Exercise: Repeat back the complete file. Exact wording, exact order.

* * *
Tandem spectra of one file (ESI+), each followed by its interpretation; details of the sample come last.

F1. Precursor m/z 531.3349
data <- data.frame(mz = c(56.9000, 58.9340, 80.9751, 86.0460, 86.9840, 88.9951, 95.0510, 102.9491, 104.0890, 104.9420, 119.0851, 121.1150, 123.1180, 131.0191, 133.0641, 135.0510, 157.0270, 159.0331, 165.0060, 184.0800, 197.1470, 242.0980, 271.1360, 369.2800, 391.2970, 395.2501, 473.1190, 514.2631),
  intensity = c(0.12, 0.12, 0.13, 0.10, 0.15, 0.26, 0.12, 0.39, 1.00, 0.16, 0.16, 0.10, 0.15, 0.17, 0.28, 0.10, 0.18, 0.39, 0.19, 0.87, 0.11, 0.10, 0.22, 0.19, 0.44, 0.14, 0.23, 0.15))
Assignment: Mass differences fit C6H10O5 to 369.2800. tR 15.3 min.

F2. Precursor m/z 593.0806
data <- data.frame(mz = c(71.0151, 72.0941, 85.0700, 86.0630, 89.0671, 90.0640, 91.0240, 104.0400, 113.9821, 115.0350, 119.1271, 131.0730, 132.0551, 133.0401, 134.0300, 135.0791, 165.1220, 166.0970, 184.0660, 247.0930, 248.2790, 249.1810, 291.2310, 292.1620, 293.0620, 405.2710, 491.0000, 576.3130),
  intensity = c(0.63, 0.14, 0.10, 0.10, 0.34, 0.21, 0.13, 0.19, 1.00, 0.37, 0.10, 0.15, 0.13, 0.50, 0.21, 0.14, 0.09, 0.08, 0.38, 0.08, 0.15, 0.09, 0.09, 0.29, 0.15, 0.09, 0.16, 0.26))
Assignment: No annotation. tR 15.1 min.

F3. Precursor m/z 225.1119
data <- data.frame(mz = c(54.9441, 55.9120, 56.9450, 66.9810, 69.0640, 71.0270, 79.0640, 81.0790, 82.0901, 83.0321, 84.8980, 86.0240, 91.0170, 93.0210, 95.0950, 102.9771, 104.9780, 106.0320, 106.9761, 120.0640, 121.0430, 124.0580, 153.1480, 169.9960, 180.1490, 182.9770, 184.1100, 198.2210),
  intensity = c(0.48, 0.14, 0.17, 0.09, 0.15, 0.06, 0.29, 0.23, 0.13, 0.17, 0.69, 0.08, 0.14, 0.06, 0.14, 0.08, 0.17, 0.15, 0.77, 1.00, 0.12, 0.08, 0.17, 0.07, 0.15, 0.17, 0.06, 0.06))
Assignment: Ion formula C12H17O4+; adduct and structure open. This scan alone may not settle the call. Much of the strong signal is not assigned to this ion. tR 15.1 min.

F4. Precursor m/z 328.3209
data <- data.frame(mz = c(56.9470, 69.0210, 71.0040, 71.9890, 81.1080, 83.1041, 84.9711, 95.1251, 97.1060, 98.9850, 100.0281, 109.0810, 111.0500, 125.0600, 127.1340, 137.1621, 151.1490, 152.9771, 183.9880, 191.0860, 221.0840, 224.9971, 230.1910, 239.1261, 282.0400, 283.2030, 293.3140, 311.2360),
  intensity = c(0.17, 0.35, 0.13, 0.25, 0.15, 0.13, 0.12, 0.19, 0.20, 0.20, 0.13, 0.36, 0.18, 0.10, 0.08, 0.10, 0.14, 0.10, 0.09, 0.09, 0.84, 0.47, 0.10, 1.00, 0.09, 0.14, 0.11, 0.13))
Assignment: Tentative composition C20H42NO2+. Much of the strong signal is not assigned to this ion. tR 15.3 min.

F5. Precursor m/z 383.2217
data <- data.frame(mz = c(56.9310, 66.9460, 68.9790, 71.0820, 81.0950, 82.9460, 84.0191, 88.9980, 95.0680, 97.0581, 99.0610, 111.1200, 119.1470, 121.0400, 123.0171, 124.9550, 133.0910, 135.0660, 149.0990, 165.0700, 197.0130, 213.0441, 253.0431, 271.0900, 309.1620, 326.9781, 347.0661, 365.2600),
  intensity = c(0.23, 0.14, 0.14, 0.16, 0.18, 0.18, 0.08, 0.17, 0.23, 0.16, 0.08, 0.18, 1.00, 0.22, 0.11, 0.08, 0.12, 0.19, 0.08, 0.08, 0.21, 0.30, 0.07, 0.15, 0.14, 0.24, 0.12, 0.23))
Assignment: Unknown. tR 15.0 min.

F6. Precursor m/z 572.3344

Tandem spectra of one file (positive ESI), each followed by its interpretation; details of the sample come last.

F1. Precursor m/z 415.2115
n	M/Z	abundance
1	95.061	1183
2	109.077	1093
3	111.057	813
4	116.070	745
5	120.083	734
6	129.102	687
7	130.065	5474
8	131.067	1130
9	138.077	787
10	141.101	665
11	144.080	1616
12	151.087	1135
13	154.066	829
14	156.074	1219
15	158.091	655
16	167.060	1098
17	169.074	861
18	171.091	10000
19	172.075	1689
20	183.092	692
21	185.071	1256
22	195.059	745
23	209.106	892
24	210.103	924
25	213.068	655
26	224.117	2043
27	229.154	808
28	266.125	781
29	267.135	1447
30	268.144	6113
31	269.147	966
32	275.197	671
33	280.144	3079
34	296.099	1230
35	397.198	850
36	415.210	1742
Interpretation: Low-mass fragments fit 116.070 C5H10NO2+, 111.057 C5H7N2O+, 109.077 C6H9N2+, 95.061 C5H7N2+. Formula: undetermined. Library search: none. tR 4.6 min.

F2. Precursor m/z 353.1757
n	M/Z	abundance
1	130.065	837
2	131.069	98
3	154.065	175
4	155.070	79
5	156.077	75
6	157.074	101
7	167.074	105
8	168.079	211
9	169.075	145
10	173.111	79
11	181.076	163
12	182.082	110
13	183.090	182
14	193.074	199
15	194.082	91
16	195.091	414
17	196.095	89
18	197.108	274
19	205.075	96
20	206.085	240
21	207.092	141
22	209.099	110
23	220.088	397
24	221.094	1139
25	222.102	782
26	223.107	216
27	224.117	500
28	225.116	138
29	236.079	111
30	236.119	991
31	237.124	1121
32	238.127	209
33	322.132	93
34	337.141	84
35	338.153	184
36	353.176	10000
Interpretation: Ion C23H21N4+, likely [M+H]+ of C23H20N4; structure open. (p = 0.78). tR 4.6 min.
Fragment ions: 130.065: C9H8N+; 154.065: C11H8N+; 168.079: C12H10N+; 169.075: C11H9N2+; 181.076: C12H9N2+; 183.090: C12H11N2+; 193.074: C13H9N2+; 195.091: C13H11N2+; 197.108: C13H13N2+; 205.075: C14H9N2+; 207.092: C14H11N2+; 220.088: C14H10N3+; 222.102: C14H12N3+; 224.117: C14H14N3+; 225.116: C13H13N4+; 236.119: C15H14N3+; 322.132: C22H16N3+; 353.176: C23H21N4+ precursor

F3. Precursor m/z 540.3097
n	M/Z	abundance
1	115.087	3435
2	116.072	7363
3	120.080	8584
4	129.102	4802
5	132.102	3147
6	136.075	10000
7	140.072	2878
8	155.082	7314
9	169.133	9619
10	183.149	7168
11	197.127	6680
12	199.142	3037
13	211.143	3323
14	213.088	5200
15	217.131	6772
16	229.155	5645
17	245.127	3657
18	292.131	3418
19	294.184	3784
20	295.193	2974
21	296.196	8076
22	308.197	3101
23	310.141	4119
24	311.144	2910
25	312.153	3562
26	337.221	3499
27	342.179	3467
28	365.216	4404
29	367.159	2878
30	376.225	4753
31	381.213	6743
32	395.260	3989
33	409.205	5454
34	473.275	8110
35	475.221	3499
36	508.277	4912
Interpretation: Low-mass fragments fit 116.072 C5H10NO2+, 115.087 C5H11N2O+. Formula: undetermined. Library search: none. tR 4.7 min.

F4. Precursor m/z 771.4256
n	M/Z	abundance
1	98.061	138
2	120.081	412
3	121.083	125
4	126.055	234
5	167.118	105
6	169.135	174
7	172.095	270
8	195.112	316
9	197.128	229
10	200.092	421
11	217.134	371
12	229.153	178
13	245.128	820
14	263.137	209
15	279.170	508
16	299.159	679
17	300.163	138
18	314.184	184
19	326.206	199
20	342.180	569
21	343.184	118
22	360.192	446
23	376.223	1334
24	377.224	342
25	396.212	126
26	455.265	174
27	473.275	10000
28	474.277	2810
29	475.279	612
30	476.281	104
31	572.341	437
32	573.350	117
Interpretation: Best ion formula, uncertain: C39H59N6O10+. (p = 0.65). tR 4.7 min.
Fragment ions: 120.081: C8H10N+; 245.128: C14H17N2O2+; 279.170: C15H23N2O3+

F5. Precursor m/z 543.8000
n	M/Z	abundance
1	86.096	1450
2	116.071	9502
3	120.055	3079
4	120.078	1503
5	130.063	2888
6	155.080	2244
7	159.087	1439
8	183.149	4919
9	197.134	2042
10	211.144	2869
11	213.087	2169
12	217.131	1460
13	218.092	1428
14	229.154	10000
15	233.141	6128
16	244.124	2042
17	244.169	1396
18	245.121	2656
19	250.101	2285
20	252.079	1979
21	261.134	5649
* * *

Tandem spectra of one file (ESI+), each followed by its interpretation; details of the sample come last.

F1. Precursor m/z 531.3349
data <- data.frame(mz = c(56.9000, 58.9340, 80.9751, 86.0460, 86.9840, 88.9951, 95.0510, 102.9491, 104.0890, 104.9420, 119.0851, 121.1150, 123.1180, 131.0191, 133.0641, 135.0510, 157.0270, 159.0331, 165.0060, 184.0800, 197.1470, 242.0980, 271.1360, 369.2800, 391.2970, 395.2501, 473.1190, 514.2631),
  intensity = c(0.12, 0.12, 0.13, 0.10, 0.15, 0.26, 0.12, 0.39, 1.00, 0.16, 0.16, 0.10, 0.15, 0.17, 0.28, 0.10, 0.18, 0.39, 0.19, 0.87, 0.11, 0.10, 0.22, 0.19, 0.44, 0.14, 0.23, 0.15))
Assignment: Mass differences fit C6H10O5 to 369.2800. tR 15.3 min.

F2. Precursor m/z 593.0806
data <- data.frame(mz = c(71.0151, 72.0941, 85.0700, 86.0630, 89.0671, 90.0640, 91.0240, 104.0400, 113.9821, 115.0350, 119.1271, 131.0730, 132.0551, 133.0401, 134.0300, 135.0791, 165.1220, 166.0970, 184.0660, 247.0930, 248.2790, 249.1810, 291.2310, 292.1620, 293.0620, 405.2710, 491.0000, 576.3130),
  intensity = c(0.63, 0.14, 0.10, 0.10, 0.34, 0.21, 0.13, 0.19, 1.00, 0.37, 0.10, 0.15, 0.13, 0.50, 0.21, 0.14, 0.09, 0.08, 0.38, 0.08, 0.15, 0.09, 0.09, 0.29, 0.15, 0.09, 0.16, 0.26))
Assignment: No annotation. tR 15.1 min.

F3. Precursor m/z 225.1119
data <- data.frame(mz = c(54.9441, 55.9120, 56.9450, 66.9810, 69.0640, 71.0270, 79.0640, 81.0790, 82.0901, 83.0321, 84.8980, 86.0240, 91.0170, 93.0210, 95.0950, 102.9771, 104.9780, 106.0320, 106.9761, 120.0640, 121.0430, 124.0580, 153.1480, 169.9960, 180.1490, 182.9770, 184.1100, 198.2210),
  intensity = c(0.48, 0.14, 0.17, 0.09, 0.15, 0.06, 0.29, 0.23, 0.13, 0.17, 0.69, 0.08, 0.14, 0.06, 0.14, 0.08, 0.17, 0.15, 0.77, 1.00, 0.12, 0.08, 0.17, 0.07, 0.15, 0.17, 0.06, 0.06))
Assignment: Ion formula C12H17O4+; adduct and structure open. This scan alone may not settle the call. Much of the strong signal is not assigned to this ion. tR 15.1 min.

F4. Precursor m/z 328.3209
data <- data.frame(mz = c(56.9470, 69.0210, 71.0040, 71.9890, 81.1080, 83.1041, 84.9711, 95.1251, 97.1060, 98.9850, 100.0281, 109.0810, 111.0500, 125.0600, 127.1340, 137.1621, 151.1490, 152.9771, 183.9880, 191.0860, 221.0840, 224.9971, 230.1910, 239.1261, 282.0400, 283.2030, 293.3140, 311.2360),
  intensity = c(0.17, 0.35, 0.13, 0.25, 0.15, 0.13, 0.12, 0.19, 0.20, 0.20, 0.13, 0.36, 0.18, 0.10, 0.08, 0.10, 0.14, 0.10, 0.09, 0.09, 0.84, 0.47, 0.10, 1.00, 0.09, 0.14, 0.11, 0.13))
Assignment: Tentative composition C20H42NO2+. Much of the strong signal is not assigned to this ion. tR 15.3 min.

F5. Precursor m/z 383.2217
data <- data.frame(mz = c(56.9310, 66.9460, 68.9790, 71.0820, 81.0950, 82.9460, 84.0191, 88.9980, 95.0680, 97.0581, 99.0610, 111.1200, 119.1470, 121.0400, 123.0171, 124.9550, 133.0910, 135.0660, 149.0990, 165.0700, 197.0130, 213.0441, 253.0431, 271.0900, 309.1620, 326.9781, 347.0661, 365.2600),
  intensity = c(0.23, 0.14, 0.14, 0.16, 0.18, 0.18, 0.08, 0.17, 0.23, 0.16, 0.08, 0.18, 1.00, 0.22, 0.11, 0.08, 0.12, 0.19, 0.08, 0.08, 0.21, 0.30, 0.07, 0.15, 0.14, 0.24, 0.12, 0.23))
Assignment: Unknown. tR 15.0 min.

F6. Precursor m/z 572.3344

Tandem spectra of one file (positive ESI), each followed by its interpretation; details of the sample come last.

F1. Precursor m/z 415.2115
n	M/Z	abundance
1	95.061	1183
2	109.077	1093
3	111.057	813
4	116.070	745
5	120.083	734
6	129.102	687
7	130.065	5474
8	131.067	1130
9	138.077	787
10	141.101	665
11	144.080	1616
12	151.087	1135
13	154.066	829
14	156.074	1219
15	158.091	655
16	167.060	1098
17	169.074	861
18	171.091	10000
19	172.075	1689
20	183.092	692
21	185.071	1256
22	195.059	745
23	209.106	892
24	210.103	924
25	213.068	655
26	224.117	2043
27	229.154	808
28	266.125	781
29	267.135	1447
30	268.144	6113
31	269.147	966
32	275.197	671
33	280.144	3079
34	296.099	1230
35	397.198	850
36	415.210	1742
Interpretation: Low-mass fragments fit 116.070 C5H10NO2+, 111.057 C5H7N2O+, 109.077 C6H9N2+, 95.061 C5H7N2+. Formula: undetermined. Library search: none. tR 4.6 min.

F2. Precursor m/z 353.1757
n	M/Z	abundance
1	130.065	837
2	131.069	98
3	154.065	175
4	155.070	79
5	156.077	75
6	157.074	101
7	167.074	105
8	168.079	211
9	169.075	145
10	173.111	79
11	181.076	163
12	182.082	110
13	183.090	182
14	193.074	199
15	194.082	91
16	195.091	414
17	196.095	89
18	197.108	274
19	205.075	96
20	206.085	240
21	207.092	141
22	209.099	110
23	220.088	397
24	221.094	1139
25	222.102	782
26	223.107	216
27	224.117	500
28	225.116	138
29	236.079	111
30	236.119	991
31	237.124	1121
32	238.127	209
33	322.132	93
34	337.141	84
35	338.153	184
36	353.176	10000
Interpretation: Ion C23H21N4+, likely [M+H]+ of C23H20N4; structure open. (p = 0.78). tR 4.6 min.
Fragment ions: 130.065: C9H8N+; 154.065: C11H8N+; 168.079: C12H10N+; 169.075: C11H9N2+; 181.076: C12H9N2+; 183.090: C12H11N2+; 193.074: C13H9N2+; 195.091: C13H11N2+; 197.108: C13H13N2+; 205.075: C14H9N2+; 207.092: C14H11N2+; 220.088: C14H10N3+; 222.102: C14H12N3+; 224.117: C14H14N3+; 225.116: C13H13N4+; 236.119: C15H14N3+; 322.132: C22H16N3+; 353.176: C23H21N4+ precursor

F3. Precursor m/z 540.3097
n	M/Z	abundance
1	115.087	3435
2	116.072	7363
3	120.080	8584
4	129.102	4802
5	132.102	3147
6	136.075	10000
7	140.072	2878
8	155.082	7314
9	169.133	9619
10	183.149	7168
11	197.127	6680
12	199.142	3037
13	211.143	3323
14	213.088	5200
15	217.131	6772
16	229.155	5645
17	245.127	3657
18	292.131	3418
19	294.184	3784
20	295.193	2974
21	296.196	8076
22	308.197	3101
23	310.141	4119
24	311.144	2910
25	312.153	3562
26	337.221	3499
27	342.179	3467
28	365.216	4404
29	367.159	2878
30	376.225	4753
31	381.213	6743
32	395.260	3989
33	409.205	5454
34	473.275	8110
35	475.221	3499
36	508.277	4912
Interpretation: Low-mass fragments fit 116.072 C5H10NO2+, 115.087 C5H11N2O+. Formula: undetermined. Library search: none. tR 4.7 min.

F4. Precursor m/z 771.4256
n	M/Z	abundance
1	98.061	138
2	120.081	412
3	121.083	125
4	126.055	234
5	167.118	105
6	169.135	174
7	172.095	270
8	195.112	316
9	197.128	229
10	200.092	421
11	217.134	371
12	229.153	178
13	245.128	820
14	263.137	209
15	279.170	508
16	299.159	679
17	300.163	138
18	314.184	184
19	326.206	199
20	342.180	569
21	343.184	118
22	360.192	446
23	376.223	1334
24	377.224	342
25	396.212	126
26	455.265	174
27	473.275	10000
28	474.277	2810
29	475.279	612
30	476.281	104
31	572.341	437
32	573.350	117
Interpretation: Best ion formula, uncertain: C39H59N6O10+. (p = 0.65). tR 4.7 min.
Fragment ions: 120.081: C8H10N+; 245.128: C14H17N2O2+; 279.170: C15H23N2O3+

F5. Precursor m/z 543.8000
n	M/Z	abundance
1	86.096	1450
2	116.071	9502
3	120.055	3079
4	120.078	1503
5	130.063	2888
6	155.080	2244
7	159.087	1439
8	183.149	4919
9	197.134	2042
10	211.144	2869
11	213.087	2169
12	217.131	1460
13	218.092	1428
14	229.154	10000
15	233.141	6128
16	244.124	2042
17	244.169	1396
18	245.121	2656
19	250.101	2285
20	252.079	1979
21	261.134	5649